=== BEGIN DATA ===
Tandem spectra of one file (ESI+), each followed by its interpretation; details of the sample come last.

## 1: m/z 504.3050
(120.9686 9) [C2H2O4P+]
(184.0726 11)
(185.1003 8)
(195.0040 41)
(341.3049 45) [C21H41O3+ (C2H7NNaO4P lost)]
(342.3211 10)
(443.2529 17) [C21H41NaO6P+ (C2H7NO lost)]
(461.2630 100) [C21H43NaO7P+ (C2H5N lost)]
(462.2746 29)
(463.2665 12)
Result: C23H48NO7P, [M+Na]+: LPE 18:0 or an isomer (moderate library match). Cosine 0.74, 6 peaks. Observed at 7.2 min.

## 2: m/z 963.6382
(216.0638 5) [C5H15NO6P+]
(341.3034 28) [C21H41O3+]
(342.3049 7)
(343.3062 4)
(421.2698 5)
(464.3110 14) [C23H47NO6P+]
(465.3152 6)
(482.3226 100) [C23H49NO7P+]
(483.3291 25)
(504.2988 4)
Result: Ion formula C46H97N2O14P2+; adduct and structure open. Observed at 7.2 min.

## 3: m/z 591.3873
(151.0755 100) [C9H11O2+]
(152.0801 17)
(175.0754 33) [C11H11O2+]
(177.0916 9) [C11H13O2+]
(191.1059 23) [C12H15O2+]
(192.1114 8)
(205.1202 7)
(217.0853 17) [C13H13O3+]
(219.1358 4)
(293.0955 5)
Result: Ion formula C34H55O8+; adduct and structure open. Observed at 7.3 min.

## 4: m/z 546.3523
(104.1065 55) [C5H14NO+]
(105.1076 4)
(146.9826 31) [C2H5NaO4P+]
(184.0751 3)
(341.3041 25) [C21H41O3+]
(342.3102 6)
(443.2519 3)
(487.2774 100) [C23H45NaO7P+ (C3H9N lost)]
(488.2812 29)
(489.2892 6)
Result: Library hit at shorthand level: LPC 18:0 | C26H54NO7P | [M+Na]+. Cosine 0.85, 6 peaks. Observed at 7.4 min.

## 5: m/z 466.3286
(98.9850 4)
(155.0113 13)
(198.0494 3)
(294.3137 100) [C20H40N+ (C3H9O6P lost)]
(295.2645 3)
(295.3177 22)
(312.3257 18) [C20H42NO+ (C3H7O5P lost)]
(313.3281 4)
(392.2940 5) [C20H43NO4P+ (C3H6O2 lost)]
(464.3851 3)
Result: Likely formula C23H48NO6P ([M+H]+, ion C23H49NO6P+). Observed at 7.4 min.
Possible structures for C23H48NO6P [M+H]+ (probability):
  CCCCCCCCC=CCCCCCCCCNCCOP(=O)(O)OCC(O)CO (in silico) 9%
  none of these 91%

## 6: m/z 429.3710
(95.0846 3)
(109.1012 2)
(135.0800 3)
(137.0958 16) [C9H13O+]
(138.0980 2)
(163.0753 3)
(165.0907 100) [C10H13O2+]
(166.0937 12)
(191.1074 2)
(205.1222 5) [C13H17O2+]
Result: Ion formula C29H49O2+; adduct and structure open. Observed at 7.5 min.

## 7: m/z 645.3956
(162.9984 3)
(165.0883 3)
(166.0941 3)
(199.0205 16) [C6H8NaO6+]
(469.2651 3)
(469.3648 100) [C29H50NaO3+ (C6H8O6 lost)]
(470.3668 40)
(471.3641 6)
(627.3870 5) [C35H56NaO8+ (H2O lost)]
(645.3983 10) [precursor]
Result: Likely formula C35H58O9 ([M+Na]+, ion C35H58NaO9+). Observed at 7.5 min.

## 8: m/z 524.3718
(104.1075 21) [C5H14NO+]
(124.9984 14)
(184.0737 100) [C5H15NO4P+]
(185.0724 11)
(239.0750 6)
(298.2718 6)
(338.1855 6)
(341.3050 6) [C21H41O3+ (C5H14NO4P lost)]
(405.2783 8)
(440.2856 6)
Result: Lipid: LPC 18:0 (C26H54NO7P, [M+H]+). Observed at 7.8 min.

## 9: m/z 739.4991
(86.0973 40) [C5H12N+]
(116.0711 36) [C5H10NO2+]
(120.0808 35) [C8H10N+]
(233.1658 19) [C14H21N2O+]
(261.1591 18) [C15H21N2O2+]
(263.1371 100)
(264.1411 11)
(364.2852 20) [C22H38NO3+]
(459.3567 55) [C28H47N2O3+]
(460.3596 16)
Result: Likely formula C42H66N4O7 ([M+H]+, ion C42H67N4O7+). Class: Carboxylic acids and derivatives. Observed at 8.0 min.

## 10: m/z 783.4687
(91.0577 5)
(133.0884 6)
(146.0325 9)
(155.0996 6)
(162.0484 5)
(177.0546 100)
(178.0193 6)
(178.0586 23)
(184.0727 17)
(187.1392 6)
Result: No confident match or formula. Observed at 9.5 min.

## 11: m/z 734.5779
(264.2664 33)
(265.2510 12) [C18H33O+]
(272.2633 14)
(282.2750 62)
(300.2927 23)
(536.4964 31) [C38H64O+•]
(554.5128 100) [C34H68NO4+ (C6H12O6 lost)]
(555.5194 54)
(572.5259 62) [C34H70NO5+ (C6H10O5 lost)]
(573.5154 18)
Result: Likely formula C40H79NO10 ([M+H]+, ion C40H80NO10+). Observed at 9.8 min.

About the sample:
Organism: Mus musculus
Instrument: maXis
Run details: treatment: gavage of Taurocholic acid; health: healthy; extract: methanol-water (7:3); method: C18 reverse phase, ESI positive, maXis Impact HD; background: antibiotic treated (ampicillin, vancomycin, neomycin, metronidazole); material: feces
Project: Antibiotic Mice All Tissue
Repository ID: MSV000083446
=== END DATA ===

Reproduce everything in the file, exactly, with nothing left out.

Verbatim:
Tandem spectra of one file (ESI+), each followed by its interpretation; details of the sample come last.

## 1: m/z 504.3050
(120.9686 9) [C2H2O4P+]
(184.0726 11)
(185.1003 8)
(195.0040 41)
(341.3049 45) [C21H41O3+ (C2H7NNaO4P lost)]
(342.3211 10)
(443.2529 17) [C21H41NaO6P+ (C2H7NO lost)]
(461.2630 100) [C21H43NaO7P+ (C2H5N lost)]
(462.2746 29)
(463.2665 12)
Result: C23H48NO7P, [M+Na]+: LPE 18:0 or an isomer (moderate library match). Cosine 0.74, 6 peaks. Observed at 7.2 min.

## 2: m/z 963.6382
(216.0638 5) [C5H15NO6P+]
(341.3034 28) [C21H41O3+]
(342.3049 7)
(343.3062 4)
(421.2698 5)
(464.3110 14) [C23H47NO6P+]
(465.3152 6)
(482.3226 100) [C23H49NO7P+]
(483.3291 25)
(504.2988 4)
Result: Ion formula C46H97N2O14P2+; adduct and structure open. Observed at 7.2 min.

## 3: m/z 591.3873
(151.0755 100) [C9H11O2+]
(152.0801 17)
(175.0754 33) [C11H11O2+]
(177.0916 9) [C11H13O2+]
(191.1059 23) [C12H15O2+]
(192.1114 8)
(205.1202 7)
(217.0853 17) [C13H13O3+]
(219.1358 4)
(293.0955 5)
Result: Ion formula C34H55O8+; adduct and structure open. Observed at 7.3 min.

## 4: m/z 546.3523
(104.1065 55) [C5H14NO+]
(105.1076 4)
(146.9826 31) [C2H5NaO4P+]
(184.0751 3)
(341.3041 25) [C21H41O3+]
(342.3102 6)
(443.2519 3)
(487.2774 100) [C23H45NaO7P+ (C3H9N lost)]
(488.2812 29)
(489.2892 6)
Result: Library hit at shorthand level: LPC 18:0 | C26H54NO7P | [M+Na]+. Cosine 0.85, 6 peaks. Observed at 7.4 min.

## 5: m/z 466.3286
(98.9850 4)
(155.0113 13)
(198.0494 3)
(294.3137 100) [C20H40N+ (C3H9O6P lost)]
(295.2645 3)
(295.3177 22)
(312.3257 18) [C20H42NO+ (C3H7O5P lost)]
(313.3281 4)
(392.2940 5) [C20H43NO4P+ (C3H6O2 lost)]
(464.3851 3)
Result: Likely formula C23H48NO6P ([M+H]+, ion C23H49NO6P+). Observed at 7.4 min.
Possible structures for C23H48NO6P [M+H]+ (probability):
  CCCCCCCCC=CCCCCCCCCNCCOP(=O)(O)OCC(O)CO (in silico) 9%
  none of these 91%

## 6: m/z 429.3710
(95.0846 3)
(109.1012 2)
(135.0800 3)
(137.0958 16) [C9H13O+]
(138.0980 2)
(163.0753 3)
(165.0907 100) [C10H13O2+]
(166.0937 12)
(191.1074 2)
(205.1222 5) [C13H17O2+]
Result: Ion formula C29H49O2+; adduct and structure open. Observed at 7.5 min.

## 7: m/z 645.3956
(162.9984 3)
(165.0883 3)
(166.0941 3)
(199.0205 16) [C6H8NaO6+]
(469.2651 3)
(469.3648 100) [C29H50NaO3+ (C6H8O6 lost)]
(470.3668 40)
(471.3641 6)
(627.3870 5) [C35H56NaO8+ (H2O lost)]
(645.3983 10) [precursor]
Result: Likely formula C35H58O9 ([M+Na]+, ion C35H58NaO9+). Observed at 7.5 min.

## 8: m/z 524.3718
(104.1075 21) [C5H14NO+]
(124.9984 14)
(184.0737 100) [C5H15NO4P+]
(185.0724 11)
(239.0750 6)
(298.2718 6)
(338.1855 6)
(341.3050 6) [C21H41O3+ (C5H14NO4P lost)]
(405.2783 8)
(440.2856 6)
Result: Lipid: LPC 18:0 (C26H54NO7P, [M+H]+). Observed at 7.8 min.

## 9: m/z 739.4991
(86.0973 40) [C5H12N+]
(116.0711 36) [C5H10NO2+]
(120.0808 35) [C8H10N+]
(233.1658 19) [C14H21N2O+]
(261.1591 18) [C15H21N2O2+]
(263.1371 100)
(264.1411 11)
(364.2852 20) [C22H38NO3+]
(459.3567 55) [C28H47N2O3+]
(460.3596 16)
Result: Likely formula C42H66N4O7 ([M+H]+, ion C42H67N4O7+). Class: Carboxylic acids and derivatives. Observed at 8.0 min.

## 10: m/z 783.4687
(91.0577 5)
(133.0884 6)
(146.0325 9)
(155.0996 6)
(162.0484 5)
(177.0546 100)
(178.0193 6)
(178.0586 23)
(184.0727 17)
(187.1392 6)
Result: No confident match or formula. Observed at 9.5 min.

## 11: m/z 734.5779
(264.2664 33)
(265.2510 12) [C18H33O+]
(272.2633 14)
(282.2750 62)
(300.2927 23)
(536.4964 31) [C38H64O+•]
(554.5128 100) [C34H68NO4+ (C6H12O6 lost)]
(555.5194 54)
(572.5259 62) [C34H70NO5+ (C6H10O5 lost)]
(573.5154 18)
Result: Likely formula C40H79NO10 ([M+H]+, ion C40H80NO10+). Observed at 9.8 min.

About the sample:
Organism: Mus musculus
Instrument: maXis
Run details: treatment: gavage of Taurocholic acid; health: healthy; extract: methanol-water (7:3); method: C18 reverse phase, ESI positive, maXis Impact HD; background: antibiotic treated (ampicillin, vancomycin, neomycin, metronidazole); material: feces
Project: Antibiotic Mice All Tissue
Repository ID: MSV000083446